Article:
President Trump has signed several executive orders directing the Treasury Department to report on areas where the administration may be able to ease banking regulations implemented by Obama and the Democrats, but Reuters reports that those reviews may be delayed.

Trump, in February, gave Treasury Secretary Steve Mnuchin 120 days to deliver the news to the Oval Office; that deadline may come and go, however, due to ongoing staff vacancies within the department.

According to Reuters, the reports may be delayed and/or broken up into several different reports as time permits:

The U.S. government’s review of a landmark 2010 financial reform law will not be complete by early June as originally targeted, and officials will now report findings piece-by-piece, with priority given to banking regulations, sources familiar with the matter said on Monday.

President Donald Trump has pledged to do a “big number” on the Dodd-Frank financial overhaul law, which raised banks’ capital requirements, restricted their ability to make speculative bets with customers’ money and created consumer protections in the wake of the financial crisis.

A Treasury Department official told the news agency that they were working hard to get at least some of their findings on the president’s desk by June. “Given the volume and scope of the issues we are reviewing that involve potential changes to the financial regulatory system,” the spokesperson said, “we are carefully considering the best options to begin rolling them out in the most effective and responsible manner.”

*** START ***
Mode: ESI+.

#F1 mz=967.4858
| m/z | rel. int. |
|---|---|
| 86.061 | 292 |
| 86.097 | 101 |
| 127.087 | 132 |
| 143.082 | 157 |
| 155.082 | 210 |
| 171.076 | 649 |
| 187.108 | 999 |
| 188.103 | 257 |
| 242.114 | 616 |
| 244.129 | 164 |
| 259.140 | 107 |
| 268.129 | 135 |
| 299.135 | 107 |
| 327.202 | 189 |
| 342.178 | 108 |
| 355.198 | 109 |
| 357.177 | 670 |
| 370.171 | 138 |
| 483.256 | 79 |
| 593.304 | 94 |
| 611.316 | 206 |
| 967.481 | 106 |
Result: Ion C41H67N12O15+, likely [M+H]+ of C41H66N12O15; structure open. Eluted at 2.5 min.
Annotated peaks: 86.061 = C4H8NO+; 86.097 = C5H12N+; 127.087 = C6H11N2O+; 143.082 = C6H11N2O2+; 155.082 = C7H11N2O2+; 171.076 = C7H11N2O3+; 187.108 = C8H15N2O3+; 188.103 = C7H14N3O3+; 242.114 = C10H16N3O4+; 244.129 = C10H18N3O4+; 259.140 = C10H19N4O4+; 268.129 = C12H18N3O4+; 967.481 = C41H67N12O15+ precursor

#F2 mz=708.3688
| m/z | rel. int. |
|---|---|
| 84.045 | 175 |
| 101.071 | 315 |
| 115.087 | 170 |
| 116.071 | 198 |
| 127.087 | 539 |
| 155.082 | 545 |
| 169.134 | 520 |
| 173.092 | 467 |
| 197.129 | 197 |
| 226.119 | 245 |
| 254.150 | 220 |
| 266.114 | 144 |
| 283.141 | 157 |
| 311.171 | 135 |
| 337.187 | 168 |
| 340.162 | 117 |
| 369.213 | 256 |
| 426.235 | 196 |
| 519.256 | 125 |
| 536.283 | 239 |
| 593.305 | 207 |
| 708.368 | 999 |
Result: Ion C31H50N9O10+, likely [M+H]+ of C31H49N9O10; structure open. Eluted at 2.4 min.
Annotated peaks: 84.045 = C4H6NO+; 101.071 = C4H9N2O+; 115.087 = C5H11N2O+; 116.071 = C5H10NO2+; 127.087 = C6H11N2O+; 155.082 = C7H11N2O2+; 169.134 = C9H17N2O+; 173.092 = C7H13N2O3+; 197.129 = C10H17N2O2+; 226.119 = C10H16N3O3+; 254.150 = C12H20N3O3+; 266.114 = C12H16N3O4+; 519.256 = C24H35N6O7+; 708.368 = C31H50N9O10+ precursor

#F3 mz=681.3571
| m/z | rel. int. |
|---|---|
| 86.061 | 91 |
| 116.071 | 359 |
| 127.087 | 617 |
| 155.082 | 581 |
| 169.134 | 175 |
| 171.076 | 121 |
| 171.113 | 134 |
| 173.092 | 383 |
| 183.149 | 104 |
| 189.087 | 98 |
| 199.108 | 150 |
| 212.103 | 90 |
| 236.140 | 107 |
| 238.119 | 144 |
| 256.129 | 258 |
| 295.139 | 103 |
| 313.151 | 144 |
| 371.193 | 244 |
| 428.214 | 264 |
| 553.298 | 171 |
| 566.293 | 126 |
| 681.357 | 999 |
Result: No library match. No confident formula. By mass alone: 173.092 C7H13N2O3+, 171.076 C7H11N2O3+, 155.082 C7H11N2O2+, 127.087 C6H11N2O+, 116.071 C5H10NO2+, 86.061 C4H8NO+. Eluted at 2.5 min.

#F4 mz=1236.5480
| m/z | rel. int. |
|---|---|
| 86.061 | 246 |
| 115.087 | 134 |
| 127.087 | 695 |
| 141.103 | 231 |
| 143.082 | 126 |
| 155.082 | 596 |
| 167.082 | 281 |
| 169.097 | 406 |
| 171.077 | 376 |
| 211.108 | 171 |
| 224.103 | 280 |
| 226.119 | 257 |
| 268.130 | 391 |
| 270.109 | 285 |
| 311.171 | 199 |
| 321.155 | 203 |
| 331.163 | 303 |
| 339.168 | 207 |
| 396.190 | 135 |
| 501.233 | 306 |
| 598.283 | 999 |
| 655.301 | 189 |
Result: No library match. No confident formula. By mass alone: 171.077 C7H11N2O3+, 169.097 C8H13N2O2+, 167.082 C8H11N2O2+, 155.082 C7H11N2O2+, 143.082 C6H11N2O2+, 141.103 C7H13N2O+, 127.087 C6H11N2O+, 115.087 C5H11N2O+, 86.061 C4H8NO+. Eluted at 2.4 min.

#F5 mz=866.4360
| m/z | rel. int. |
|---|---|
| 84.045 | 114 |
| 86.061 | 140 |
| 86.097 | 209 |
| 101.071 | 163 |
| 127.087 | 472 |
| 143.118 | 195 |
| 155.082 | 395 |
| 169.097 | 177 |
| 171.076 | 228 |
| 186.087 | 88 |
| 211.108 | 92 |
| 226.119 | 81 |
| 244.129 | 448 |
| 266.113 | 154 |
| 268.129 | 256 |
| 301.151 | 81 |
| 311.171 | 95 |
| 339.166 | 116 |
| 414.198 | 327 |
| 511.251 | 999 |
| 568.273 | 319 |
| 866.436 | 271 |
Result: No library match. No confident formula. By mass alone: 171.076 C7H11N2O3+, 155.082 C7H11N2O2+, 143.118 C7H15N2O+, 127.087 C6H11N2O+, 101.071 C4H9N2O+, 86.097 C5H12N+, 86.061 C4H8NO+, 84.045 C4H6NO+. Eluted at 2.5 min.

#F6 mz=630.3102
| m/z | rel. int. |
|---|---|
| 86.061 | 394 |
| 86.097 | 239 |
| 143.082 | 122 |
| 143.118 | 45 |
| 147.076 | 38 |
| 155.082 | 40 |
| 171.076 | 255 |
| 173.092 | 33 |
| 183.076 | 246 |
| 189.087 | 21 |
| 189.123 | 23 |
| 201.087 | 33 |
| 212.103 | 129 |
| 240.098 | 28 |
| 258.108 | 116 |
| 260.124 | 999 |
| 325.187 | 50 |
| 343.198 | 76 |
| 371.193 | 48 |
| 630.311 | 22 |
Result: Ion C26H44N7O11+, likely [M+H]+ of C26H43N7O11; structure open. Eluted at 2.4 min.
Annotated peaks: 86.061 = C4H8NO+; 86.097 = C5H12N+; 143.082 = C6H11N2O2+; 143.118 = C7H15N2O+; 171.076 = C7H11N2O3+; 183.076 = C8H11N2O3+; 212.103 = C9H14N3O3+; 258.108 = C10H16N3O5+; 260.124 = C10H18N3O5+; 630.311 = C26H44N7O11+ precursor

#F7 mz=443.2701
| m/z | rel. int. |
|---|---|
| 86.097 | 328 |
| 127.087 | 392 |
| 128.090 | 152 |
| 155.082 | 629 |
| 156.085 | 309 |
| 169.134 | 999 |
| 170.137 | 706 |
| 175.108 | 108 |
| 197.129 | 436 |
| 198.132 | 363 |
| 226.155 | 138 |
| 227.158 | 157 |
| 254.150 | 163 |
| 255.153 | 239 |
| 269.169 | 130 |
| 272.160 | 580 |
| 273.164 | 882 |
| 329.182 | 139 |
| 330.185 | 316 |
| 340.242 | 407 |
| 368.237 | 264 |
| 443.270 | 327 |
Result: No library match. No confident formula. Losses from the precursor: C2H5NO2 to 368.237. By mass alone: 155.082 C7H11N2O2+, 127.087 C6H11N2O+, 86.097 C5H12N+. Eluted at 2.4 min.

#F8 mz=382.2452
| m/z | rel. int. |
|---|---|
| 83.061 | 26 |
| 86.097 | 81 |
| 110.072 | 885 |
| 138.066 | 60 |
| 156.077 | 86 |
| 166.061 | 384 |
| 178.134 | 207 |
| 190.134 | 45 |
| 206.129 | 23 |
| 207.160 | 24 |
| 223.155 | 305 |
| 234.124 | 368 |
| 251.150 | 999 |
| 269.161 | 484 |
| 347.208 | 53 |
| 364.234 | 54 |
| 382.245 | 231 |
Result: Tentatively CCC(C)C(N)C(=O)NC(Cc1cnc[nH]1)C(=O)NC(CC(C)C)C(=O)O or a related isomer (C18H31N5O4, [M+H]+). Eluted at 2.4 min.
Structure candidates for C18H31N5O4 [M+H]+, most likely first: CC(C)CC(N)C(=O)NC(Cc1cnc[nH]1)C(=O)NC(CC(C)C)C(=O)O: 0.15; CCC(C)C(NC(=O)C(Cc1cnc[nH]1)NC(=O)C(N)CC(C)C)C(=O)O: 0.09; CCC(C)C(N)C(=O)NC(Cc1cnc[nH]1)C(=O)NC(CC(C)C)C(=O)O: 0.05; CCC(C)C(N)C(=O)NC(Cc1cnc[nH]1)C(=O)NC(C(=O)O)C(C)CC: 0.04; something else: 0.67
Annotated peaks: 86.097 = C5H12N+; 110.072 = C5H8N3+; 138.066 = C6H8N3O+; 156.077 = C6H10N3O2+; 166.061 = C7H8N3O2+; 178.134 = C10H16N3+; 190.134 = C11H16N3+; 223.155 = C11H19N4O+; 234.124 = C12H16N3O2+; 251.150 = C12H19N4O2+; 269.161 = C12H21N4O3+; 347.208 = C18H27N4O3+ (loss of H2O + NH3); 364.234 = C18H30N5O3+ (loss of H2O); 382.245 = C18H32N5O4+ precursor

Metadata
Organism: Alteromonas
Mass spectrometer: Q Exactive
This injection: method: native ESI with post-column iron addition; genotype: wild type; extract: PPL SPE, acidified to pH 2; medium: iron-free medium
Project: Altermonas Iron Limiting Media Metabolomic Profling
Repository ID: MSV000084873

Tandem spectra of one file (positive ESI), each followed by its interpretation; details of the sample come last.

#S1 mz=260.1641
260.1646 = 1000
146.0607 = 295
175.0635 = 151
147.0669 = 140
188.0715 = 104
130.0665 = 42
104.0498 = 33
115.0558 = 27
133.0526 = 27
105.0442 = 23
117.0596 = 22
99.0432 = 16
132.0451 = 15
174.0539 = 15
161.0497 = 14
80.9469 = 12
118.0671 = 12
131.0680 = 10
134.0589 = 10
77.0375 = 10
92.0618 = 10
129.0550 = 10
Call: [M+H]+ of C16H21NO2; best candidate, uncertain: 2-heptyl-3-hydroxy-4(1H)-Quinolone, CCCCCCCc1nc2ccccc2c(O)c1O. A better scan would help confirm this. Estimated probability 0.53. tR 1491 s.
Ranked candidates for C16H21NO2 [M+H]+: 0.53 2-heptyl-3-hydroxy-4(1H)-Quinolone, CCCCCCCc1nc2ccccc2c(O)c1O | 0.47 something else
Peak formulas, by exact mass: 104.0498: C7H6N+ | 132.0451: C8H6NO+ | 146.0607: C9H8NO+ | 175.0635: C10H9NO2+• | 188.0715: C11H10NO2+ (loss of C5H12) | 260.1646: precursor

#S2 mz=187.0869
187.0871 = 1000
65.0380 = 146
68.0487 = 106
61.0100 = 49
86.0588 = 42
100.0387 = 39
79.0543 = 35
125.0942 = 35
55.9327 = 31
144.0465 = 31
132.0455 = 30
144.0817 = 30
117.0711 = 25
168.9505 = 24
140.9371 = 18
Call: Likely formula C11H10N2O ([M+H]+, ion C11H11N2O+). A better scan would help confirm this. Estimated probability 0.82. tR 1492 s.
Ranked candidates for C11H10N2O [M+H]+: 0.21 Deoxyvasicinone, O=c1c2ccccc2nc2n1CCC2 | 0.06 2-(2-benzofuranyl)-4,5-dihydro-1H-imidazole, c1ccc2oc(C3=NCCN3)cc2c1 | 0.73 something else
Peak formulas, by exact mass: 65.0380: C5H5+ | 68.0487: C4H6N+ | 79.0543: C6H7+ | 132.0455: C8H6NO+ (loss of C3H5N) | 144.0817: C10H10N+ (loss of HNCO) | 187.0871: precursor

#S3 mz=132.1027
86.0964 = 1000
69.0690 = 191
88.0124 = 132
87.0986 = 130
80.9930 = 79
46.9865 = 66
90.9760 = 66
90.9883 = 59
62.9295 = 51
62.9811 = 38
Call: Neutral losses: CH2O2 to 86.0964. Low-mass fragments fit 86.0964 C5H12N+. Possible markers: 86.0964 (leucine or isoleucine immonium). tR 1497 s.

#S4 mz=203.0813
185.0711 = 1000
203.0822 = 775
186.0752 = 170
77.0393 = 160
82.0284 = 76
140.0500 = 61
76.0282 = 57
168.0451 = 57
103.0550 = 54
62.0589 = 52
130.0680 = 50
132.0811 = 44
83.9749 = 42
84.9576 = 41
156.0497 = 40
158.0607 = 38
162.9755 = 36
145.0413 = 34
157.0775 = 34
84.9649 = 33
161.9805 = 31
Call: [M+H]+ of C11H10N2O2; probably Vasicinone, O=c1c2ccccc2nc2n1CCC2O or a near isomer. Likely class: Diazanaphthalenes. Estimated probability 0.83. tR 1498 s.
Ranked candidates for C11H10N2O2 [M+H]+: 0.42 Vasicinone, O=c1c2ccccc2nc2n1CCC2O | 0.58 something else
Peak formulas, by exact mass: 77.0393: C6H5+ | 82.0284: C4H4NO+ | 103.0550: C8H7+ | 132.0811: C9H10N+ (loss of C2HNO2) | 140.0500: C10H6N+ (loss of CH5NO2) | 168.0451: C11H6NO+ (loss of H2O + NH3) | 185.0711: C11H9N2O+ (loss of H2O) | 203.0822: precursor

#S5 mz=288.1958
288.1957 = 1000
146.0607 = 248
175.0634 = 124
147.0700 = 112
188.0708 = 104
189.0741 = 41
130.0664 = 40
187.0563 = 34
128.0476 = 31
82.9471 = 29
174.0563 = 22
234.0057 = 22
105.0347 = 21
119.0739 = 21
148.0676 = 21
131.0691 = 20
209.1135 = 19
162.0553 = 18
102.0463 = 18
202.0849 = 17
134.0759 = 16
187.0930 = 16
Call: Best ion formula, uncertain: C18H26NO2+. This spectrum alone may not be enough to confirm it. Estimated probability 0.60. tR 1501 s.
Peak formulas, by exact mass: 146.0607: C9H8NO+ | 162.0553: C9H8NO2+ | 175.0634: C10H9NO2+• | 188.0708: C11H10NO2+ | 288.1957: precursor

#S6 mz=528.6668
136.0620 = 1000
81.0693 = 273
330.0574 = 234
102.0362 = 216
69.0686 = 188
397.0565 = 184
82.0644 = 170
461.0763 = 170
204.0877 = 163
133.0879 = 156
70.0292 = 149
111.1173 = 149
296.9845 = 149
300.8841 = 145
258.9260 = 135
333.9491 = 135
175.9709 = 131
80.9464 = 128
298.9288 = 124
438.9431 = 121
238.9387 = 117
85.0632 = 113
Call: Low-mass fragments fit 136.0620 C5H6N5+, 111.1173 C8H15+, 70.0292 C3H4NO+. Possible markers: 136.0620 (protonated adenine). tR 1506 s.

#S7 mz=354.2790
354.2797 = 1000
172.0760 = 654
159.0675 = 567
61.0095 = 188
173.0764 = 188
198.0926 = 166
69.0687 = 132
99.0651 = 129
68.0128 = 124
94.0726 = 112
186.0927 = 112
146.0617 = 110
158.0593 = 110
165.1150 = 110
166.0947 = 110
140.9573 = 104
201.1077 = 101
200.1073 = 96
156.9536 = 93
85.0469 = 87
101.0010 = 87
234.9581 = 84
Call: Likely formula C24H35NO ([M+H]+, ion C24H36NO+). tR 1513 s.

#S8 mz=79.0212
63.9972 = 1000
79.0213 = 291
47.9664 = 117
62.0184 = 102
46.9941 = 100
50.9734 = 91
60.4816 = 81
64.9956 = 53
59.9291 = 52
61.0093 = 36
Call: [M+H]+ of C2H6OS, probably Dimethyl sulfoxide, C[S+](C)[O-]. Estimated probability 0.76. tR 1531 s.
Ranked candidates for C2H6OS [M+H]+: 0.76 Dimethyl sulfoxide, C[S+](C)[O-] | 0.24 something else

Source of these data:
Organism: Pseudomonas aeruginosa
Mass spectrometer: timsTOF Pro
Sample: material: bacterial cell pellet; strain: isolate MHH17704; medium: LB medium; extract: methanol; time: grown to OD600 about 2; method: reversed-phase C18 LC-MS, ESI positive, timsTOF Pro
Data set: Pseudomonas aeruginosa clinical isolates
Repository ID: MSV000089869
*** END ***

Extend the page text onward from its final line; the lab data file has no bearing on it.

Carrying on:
Not long ago, President Trump told Bloomberg that Dodd-Frank was “going to be very, very seriously changed so the banks can go back to loaning money.” And in a speech to community banks later that day, Trump criticized current financial regulations as “out of control.” His steadfast commitment to cutting those regulations is likely responsible for the enormous Wall Street surge we’ve seen since his election.

While it’s unlikely that we’re in for a return to the Glass-Steagall days of dividing commercial banks from their investment firms, Trump is wary about appearing too cozy with Big Banking – one of the criticisms that hurt Hillary Clinton in 2016. That said, the banks are expecting quite a bit of relief from the Obama-era laws. Experts say it’s likely that the Trump administration, together with Congress, will ease capital requirements and fee limits while gutting the Consumer Financial Protection Bureau. A massive deregulation package would not only be welcomed by Wall Street but by small regional and community banks as well.

Politically, the question is whether Trump’s reinvented Republican platform can tie his populist message to the more traditional conservative view of financial deregulation. This difficult feat can be made easier when and if Republicans start pushing back on the liberal mythology surrounding the recession.